Yep. It’s time for another Rogue One article filled with major spoilers. So, if you still haven’t seen it yet (what’s wrong with you!), you might want stop reading this. Still here? Fine. Continue reading at your own risk.
Rogue One: A Star Wars Story is in the midst of an amazing run. The movie has already passed 500 million dollars at the box office, and could crack nine digits shortly into the new year. The movie has been a hit with critics and audiences alike as fans of a galaxy far, far away continue to flood theaters. However, Rogue One is not without controversy.
While some were upset with the fate of all the main characters in Rogue One, it’s another character that drew heavy criticism for even being included: Grand Moff Tarkin.
The issue arises due to the fact that Peter Cushing died in 1994. Instead of using previously unreleased stock footage (like the movie did with Angus MacInnes (Gold Leader) and Drewe Henley (Red Leader), the minds behind Rogue One decided to use a CGI copy of Cushing to bring Tarkin back into the Star Wars Universe. The New York Times got hold of Kiri Hart, a Lucasfilm story development executive, to understand why Tarkin was even in the movie to begin with.
“If he’s not in the movie, we’re going to have to explain why he’s not in the movie. This is kind of his thing.”
So there’s your starting point. Tarkin needed to be in Rogue One. The character took over operations of the Death Star before A New Hope even began, and considering how Rogue One ended, it would make zero sense to not have Tarkin in some role. The movie’s tie-in novel, Catalyst, also heavily featured Tarkin, showing Tarkin’s heated rivalry with Orson Krennic (which came to a head on Scarif).
Tarkin was always going to be part of Rogue One. According to John Knoll, the Chief Creative Officer at Industrial Light & Magic and a Visual Effects Supervisor on Rogue One, it was all about figuring out how he would show up on screen.
“We did talk about Tarkin participating in conversations via hologram, or transferring that dialogue to other characters.”
In the end, actor Guy Henry portrayed Tarkin’s body, ussing motion-capture materials on his head. When his performance was finished, digital artists painstakingly took off Henry’s head and replaced it with the CGI-modified Cushing. It was a lot of work for the end product, which is seeing mixed reviews. But don’t expect this to become the new norm in the Star Wars Universe.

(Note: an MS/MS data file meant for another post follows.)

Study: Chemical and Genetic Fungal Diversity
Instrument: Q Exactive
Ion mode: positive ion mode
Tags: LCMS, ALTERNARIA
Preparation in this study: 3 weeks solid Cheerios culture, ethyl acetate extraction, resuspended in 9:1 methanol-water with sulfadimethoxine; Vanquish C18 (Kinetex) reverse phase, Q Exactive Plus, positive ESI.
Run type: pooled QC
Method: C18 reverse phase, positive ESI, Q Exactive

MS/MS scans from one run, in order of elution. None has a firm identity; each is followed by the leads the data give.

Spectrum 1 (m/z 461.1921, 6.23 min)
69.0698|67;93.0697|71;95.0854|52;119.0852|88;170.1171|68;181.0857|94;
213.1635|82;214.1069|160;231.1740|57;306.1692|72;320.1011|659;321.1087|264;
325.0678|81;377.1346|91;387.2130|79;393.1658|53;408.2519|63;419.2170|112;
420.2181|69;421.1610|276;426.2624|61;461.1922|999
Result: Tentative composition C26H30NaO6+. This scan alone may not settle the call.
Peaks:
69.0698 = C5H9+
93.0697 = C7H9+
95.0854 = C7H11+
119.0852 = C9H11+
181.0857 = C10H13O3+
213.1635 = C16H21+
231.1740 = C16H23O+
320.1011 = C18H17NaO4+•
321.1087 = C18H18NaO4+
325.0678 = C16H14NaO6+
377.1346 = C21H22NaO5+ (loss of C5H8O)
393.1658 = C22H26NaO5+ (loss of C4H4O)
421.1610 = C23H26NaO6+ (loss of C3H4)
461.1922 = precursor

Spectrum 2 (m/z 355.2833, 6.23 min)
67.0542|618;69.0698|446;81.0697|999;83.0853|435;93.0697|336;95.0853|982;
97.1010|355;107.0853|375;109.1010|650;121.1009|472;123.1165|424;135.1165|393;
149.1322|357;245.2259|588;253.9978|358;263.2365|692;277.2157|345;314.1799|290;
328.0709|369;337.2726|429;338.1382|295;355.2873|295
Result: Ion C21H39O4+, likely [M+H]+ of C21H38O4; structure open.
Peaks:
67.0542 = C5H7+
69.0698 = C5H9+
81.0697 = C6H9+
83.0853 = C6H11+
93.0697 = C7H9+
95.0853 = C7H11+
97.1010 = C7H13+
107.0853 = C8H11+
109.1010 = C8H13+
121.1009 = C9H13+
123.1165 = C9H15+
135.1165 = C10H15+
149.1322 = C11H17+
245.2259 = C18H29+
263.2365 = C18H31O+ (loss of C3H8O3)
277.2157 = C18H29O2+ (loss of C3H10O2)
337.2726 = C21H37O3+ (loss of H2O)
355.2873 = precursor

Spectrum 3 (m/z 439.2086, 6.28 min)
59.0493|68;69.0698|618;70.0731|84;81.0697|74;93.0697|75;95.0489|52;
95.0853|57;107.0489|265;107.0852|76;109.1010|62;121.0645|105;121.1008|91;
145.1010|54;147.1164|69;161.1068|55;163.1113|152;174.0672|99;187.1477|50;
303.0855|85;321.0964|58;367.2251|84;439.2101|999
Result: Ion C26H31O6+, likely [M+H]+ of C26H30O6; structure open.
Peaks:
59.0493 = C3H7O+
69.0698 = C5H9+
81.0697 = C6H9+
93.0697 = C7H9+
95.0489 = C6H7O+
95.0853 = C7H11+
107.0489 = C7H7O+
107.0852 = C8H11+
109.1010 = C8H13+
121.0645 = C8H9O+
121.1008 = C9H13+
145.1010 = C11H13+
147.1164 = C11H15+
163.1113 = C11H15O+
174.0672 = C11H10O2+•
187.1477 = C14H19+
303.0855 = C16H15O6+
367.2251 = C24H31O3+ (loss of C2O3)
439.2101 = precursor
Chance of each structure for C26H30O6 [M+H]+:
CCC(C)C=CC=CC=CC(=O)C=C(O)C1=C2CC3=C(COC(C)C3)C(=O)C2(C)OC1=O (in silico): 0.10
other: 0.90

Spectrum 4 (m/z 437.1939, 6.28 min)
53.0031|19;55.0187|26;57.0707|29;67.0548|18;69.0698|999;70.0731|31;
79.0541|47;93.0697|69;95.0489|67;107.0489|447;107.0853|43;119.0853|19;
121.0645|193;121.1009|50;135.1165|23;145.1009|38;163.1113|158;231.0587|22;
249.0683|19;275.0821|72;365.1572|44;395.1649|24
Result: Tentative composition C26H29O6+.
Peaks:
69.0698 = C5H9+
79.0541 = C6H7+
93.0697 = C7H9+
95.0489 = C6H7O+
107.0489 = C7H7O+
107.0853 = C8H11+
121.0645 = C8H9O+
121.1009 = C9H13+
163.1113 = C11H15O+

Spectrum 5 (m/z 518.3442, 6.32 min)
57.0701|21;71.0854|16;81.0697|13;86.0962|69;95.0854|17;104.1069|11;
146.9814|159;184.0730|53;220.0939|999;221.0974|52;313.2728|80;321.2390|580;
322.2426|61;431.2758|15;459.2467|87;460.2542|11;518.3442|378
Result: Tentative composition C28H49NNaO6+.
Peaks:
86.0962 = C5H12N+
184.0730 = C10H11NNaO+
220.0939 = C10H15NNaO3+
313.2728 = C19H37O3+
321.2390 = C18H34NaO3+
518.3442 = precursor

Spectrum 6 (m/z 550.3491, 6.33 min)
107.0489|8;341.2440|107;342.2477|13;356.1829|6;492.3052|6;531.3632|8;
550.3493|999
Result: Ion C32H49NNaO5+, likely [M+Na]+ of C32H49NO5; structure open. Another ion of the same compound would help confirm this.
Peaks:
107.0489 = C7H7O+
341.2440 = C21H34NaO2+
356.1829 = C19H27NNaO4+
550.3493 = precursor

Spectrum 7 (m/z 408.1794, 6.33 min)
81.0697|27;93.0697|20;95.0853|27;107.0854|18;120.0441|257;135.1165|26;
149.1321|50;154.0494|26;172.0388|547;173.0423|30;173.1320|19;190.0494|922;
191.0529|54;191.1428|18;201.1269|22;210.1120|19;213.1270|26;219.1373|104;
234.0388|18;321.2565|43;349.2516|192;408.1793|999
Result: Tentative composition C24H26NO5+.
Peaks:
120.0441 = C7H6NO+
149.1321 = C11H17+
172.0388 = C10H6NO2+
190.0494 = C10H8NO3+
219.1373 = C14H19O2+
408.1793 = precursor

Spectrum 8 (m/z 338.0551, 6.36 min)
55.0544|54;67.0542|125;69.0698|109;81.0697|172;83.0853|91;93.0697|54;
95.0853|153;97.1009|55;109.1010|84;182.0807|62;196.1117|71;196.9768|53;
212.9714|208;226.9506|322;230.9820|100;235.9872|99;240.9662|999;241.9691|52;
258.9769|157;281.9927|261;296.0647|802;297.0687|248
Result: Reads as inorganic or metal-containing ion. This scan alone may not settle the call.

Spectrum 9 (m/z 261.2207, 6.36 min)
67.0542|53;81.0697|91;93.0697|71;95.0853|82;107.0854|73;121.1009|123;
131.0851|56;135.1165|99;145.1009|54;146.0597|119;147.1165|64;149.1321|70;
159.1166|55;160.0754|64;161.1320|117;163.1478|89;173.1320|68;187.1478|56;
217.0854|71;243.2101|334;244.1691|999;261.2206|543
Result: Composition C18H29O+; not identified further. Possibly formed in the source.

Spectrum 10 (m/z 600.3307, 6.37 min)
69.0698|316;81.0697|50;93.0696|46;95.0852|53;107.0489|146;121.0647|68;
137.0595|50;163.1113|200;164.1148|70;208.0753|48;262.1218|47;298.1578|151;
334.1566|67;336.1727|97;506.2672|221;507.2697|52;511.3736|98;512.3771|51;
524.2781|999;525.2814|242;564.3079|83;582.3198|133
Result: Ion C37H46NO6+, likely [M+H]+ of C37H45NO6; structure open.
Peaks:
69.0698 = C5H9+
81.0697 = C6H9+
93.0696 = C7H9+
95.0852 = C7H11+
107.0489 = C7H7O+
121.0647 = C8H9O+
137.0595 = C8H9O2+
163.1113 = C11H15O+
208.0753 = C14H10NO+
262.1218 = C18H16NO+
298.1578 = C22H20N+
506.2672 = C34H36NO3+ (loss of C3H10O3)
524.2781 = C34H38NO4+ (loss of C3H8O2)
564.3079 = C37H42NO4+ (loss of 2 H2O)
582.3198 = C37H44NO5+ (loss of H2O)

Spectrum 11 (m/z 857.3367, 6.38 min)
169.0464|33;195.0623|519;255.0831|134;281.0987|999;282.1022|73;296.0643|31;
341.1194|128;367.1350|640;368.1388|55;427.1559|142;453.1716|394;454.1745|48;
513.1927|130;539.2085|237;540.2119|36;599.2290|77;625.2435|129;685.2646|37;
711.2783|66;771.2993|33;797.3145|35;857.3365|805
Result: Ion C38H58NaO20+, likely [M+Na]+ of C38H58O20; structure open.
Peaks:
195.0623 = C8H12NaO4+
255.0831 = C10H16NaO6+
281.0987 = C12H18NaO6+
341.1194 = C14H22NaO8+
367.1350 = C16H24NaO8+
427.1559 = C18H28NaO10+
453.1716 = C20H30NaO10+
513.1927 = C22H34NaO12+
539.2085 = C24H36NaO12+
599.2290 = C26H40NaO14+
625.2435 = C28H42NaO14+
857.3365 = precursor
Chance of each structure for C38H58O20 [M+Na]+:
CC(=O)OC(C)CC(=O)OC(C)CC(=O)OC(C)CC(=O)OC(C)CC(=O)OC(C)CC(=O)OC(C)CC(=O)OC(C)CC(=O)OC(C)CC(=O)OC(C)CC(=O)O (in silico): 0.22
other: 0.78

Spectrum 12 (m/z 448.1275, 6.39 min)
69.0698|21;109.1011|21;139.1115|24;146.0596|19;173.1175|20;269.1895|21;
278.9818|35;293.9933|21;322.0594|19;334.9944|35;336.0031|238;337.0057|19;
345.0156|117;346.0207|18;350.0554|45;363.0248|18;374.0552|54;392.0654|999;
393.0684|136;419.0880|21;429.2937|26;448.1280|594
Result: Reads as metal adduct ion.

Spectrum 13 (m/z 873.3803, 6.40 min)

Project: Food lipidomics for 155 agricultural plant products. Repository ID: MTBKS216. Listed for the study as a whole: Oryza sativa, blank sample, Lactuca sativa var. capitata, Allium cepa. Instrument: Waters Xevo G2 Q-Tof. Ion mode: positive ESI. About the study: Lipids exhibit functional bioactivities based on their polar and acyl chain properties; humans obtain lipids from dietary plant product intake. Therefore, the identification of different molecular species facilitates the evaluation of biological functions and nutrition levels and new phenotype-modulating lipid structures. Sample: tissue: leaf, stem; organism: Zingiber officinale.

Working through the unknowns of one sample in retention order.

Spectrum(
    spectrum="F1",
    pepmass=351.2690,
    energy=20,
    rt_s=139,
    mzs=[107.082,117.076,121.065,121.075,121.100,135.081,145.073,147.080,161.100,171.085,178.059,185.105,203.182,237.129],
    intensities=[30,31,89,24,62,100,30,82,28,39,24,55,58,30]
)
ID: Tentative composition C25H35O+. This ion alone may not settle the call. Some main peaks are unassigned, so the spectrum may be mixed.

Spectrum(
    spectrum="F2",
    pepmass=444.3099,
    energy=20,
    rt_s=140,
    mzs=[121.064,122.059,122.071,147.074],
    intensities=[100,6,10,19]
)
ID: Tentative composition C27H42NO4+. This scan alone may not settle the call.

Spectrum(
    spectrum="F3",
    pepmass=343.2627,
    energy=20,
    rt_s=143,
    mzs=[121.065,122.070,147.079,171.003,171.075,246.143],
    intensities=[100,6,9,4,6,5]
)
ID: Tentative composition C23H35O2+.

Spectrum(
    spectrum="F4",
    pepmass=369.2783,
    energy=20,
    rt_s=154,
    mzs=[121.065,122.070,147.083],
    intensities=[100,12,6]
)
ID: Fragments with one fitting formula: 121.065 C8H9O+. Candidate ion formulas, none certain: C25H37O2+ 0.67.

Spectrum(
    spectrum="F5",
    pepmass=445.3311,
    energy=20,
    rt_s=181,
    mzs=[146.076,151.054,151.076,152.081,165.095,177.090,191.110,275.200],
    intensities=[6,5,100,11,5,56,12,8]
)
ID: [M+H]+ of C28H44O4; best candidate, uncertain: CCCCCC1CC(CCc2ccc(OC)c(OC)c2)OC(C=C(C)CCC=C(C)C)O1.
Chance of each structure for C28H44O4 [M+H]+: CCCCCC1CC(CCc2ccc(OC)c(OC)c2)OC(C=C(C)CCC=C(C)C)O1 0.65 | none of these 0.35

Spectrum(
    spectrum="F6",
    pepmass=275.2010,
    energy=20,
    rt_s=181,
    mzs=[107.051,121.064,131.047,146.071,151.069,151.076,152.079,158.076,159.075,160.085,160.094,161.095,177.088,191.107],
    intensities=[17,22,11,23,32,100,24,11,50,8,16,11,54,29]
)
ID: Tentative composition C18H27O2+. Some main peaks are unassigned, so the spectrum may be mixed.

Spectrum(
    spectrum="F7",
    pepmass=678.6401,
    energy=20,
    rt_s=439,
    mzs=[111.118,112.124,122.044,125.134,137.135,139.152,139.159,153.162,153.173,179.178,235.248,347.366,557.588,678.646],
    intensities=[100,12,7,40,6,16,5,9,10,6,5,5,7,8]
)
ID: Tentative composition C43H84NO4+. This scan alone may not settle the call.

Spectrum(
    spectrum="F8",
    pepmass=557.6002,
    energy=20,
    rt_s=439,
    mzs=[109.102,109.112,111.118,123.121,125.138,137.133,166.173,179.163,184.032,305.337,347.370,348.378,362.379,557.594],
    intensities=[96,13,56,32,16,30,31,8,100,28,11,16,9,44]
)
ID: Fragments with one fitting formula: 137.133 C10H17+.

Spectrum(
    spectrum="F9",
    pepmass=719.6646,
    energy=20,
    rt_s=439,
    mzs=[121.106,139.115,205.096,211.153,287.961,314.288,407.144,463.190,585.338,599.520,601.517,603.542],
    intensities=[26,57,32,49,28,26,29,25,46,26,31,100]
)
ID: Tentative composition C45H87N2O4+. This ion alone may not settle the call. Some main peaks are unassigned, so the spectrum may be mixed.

“It is extremely labor-intensive and expensive to do. I don’t imagine anybody engaging in this kind of thing in a casual manner,” said Knoll. “We’re not planning on doing this digital re-creation extensively from now on. It just made sense for this particular movie.”
So, while the creative team behind Rogue One has talked freely about how the computer modified Tarkin was created, they haven’t been completely open regarding the ethics of using Peter Cushing’s image. It has been mentioned that Cushing’s family estate gave Gareth Edwards the greenlight to use the late actor’s likeness in the movie. But while getting permission is one thing, actually going through with it is another.
Many media outlets have slammed the movie, saying that the computer Tarkin disrespects Cushing’s legacy. There’s also the fear that as this technology improves, it will set a precedent for future movies to use a deceased actor’s likeness in future roles. This isn’t like Robert Downey Jr. in Civil War, or even Jeff Bridges in Tron: Legacy; it’s taking an actor who can’t say no to being cast in a movie and thrusting them into a role they might have actually turned down.
So, was it amazing to see Grand Moff Tarkin once again in a live-action Star Wars movie? Absolutely. The character has an unwavering legacy in the universe, and seeing his evil regality interacting with new faces made the movie seem special. However, let’s hope that like Rogue One, Star Wars limits its CGI creations. We don’t need Sir Alec Guinness, or any other actors who have passed on, showing up again. So, thank you, Star Wars, but from now on, perhaps just stick to bringing new characters onto the big screen.